- Take a lot of pictures, so you have a lot to choose from. This is pretty simple. When you're taking pictures, take an abundance! I could never figure out why I really liked how I looked in some photos but felt like others were a complete misrepresentation of me. So, I just started taking more of the same shot when I was taking pictures. Sadly, I didn't end up taking pictures more often but I did manage to take more pictures of each "Kodak moment."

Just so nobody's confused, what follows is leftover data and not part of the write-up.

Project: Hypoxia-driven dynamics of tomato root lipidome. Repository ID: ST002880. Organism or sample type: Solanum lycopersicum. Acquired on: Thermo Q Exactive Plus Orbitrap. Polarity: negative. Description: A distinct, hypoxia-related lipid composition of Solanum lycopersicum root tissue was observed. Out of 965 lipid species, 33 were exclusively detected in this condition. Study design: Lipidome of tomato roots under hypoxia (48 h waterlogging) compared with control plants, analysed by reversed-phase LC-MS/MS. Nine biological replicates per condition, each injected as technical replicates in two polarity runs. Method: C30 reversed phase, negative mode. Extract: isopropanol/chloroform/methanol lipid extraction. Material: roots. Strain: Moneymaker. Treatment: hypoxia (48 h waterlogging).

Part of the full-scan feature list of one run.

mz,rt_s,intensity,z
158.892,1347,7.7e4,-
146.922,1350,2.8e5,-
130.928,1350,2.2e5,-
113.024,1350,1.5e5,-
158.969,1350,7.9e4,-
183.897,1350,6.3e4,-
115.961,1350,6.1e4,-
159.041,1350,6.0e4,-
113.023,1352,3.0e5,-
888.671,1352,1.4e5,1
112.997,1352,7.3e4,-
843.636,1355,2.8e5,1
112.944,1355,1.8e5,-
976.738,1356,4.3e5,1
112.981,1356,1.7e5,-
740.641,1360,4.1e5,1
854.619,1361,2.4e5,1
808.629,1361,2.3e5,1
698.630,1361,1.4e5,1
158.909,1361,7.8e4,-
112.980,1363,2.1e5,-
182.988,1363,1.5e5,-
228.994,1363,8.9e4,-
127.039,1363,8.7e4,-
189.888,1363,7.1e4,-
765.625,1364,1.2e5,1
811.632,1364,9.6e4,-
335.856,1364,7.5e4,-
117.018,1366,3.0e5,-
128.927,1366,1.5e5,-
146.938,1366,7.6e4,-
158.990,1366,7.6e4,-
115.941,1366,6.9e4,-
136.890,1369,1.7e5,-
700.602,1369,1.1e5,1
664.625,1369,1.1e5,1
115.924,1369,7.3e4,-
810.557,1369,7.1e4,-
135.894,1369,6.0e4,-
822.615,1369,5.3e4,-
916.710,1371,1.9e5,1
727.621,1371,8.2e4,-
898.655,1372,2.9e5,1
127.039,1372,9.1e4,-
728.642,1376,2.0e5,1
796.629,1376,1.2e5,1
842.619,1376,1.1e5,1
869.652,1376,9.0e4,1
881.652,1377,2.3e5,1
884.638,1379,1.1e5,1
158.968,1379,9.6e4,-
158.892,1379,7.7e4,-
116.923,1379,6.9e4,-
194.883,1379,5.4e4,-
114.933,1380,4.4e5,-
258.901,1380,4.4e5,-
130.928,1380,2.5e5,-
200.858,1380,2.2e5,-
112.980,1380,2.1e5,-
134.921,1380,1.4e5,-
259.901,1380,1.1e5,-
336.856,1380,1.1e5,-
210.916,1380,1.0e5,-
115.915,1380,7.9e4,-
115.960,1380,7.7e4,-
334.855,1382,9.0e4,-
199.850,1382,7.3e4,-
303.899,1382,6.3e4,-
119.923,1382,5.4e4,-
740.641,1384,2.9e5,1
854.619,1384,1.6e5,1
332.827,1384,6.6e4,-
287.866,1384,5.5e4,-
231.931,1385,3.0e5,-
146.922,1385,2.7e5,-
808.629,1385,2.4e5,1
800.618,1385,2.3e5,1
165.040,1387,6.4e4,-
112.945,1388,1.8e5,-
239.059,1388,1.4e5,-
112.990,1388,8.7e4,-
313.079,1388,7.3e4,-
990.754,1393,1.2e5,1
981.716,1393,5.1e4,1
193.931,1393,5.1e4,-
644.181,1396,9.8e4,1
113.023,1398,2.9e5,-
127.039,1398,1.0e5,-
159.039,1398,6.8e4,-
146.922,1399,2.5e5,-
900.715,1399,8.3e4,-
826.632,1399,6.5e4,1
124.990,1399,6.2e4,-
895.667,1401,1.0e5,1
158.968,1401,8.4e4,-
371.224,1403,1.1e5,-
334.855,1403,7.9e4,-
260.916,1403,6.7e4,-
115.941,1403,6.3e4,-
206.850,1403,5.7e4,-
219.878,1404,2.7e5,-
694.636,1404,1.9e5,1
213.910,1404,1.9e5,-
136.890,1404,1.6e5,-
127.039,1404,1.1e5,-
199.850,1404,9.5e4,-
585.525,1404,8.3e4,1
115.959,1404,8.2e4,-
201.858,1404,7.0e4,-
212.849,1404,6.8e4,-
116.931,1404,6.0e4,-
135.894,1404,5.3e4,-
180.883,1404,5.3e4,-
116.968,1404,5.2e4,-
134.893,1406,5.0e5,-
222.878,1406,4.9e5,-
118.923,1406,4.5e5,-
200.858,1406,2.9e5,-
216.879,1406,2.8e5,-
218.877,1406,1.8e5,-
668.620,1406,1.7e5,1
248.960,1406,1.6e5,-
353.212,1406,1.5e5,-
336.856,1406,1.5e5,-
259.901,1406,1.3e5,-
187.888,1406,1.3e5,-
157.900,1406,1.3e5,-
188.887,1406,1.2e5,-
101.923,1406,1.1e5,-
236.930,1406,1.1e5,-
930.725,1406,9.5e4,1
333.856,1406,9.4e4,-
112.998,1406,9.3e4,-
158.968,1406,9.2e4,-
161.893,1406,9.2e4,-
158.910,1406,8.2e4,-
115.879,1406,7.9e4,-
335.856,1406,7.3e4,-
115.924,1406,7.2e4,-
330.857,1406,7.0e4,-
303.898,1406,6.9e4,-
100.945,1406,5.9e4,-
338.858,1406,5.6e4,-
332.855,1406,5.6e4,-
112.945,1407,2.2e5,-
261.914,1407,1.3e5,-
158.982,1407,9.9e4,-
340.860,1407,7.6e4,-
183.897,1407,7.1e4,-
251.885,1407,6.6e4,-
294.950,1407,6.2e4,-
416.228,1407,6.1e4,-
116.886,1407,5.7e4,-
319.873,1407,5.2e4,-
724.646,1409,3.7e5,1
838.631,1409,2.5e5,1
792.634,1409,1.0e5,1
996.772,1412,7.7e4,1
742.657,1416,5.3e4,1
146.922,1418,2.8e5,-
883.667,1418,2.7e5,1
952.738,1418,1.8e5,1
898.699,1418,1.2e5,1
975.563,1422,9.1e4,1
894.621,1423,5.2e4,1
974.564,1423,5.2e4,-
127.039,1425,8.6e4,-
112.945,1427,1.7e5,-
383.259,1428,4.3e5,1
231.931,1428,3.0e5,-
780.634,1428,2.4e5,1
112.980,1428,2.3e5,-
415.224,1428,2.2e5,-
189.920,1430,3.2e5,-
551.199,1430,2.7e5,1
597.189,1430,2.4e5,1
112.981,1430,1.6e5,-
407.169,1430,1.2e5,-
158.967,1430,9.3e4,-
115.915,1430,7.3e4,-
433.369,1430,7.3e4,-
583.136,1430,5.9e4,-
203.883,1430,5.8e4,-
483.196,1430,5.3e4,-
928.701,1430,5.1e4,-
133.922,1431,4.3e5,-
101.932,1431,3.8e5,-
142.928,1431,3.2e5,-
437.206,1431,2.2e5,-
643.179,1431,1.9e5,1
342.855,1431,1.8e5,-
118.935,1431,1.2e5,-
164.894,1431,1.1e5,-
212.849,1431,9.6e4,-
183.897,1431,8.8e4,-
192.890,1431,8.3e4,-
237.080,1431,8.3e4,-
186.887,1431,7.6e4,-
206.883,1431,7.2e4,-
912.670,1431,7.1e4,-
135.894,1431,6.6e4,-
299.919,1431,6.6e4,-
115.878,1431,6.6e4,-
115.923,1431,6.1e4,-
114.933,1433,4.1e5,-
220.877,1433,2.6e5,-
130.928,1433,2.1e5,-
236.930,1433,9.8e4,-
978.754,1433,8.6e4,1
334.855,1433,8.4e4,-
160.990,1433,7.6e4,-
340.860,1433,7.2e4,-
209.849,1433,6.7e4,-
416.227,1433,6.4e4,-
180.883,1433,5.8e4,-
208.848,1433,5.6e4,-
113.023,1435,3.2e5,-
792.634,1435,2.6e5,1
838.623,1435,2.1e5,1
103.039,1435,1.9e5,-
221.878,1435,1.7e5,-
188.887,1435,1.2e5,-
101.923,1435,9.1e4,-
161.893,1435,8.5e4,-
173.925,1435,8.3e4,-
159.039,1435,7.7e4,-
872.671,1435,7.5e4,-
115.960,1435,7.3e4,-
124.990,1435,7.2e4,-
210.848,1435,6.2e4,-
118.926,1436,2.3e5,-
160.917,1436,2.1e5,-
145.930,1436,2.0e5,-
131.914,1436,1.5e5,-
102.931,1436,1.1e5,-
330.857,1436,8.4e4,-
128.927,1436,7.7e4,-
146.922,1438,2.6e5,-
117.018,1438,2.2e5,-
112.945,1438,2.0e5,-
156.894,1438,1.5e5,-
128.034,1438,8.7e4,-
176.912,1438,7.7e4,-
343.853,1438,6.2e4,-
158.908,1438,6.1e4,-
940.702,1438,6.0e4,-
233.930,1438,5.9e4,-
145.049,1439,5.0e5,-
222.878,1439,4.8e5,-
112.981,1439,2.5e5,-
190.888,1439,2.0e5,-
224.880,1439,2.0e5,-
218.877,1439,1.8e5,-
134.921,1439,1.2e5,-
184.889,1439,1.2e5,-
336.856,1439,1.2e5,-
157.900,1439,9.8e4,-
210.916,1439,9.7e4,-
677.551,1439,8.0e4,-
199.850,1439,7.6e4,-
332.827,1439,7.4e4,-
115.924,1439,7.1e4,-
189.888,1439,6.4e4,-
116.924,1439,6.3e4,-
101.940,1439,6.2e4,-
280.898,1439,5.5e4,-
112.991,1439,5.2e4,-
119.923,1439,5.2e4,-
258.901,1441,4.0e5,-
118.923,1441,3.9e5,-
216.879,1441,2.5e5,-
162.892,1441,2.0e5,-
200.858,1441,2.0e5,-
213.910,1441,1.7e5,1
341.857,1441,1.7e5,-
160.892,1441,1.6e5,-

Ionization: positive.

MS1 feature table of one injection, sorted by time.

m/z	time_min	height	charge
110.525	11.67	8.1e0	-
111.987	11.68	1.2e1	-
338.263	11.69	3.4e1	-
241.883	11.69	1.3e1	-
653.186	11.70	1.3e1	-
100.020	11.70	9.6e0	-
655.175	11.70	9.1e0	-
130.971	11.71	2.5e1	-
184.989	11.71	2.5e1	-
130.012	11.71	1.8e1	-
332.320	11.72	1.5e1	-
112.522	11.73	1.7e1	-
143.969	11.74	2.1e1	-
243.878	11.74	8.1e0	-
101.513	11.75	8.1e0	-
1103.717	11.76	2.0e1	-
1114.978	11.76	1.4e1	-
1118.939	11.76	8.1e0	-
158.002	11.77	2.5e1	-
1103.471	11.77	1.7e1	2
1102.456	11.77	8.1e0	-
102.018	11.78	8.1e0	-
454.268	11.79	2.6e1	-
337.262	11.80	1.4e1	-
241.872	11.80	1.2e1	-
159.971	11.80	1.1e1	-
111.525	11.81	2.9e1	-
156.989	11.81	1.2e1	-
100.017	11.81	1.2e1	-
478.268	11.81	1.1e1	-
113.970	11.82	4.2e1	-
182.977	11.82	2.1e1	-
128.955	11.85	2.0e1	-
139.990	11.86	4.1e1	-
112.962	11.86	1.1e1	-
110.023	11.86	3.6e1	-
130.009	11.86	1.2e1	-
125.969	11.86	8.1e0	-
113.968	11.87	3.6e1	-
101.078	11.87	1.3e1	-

- After you start taking more photos of yourself and actually getting in front of the camera, you learn what angles flatter your features (or minimize your perceived flaws) best. Examine photos that you like of yourself and take note of the way you stand and position your head. I am not a diva, but I do have a "good side" that I actively try to position myself in when someone whips out a camera or phone. I try to be nonchalant and avoid inconveniencing a crowd, but subtle movements, like holding my shoulders back or raising my chin to a certain level, improves my photos and my reaction to them significantly. Also, I'm fortunate to have a husband who is not afraid to say, "Hey, let's switch sides," when posing with friends and family. Tell a family member or a friend about your "good side" and let them remind you to get in position when the paparazzi lights are flashing. A good photo buddy helps you speak up when you feel insecure. The way I see it, it is all about confidence. When you look good in photos, you feel proud and a little smizing never hurts, amirite Tyra fans?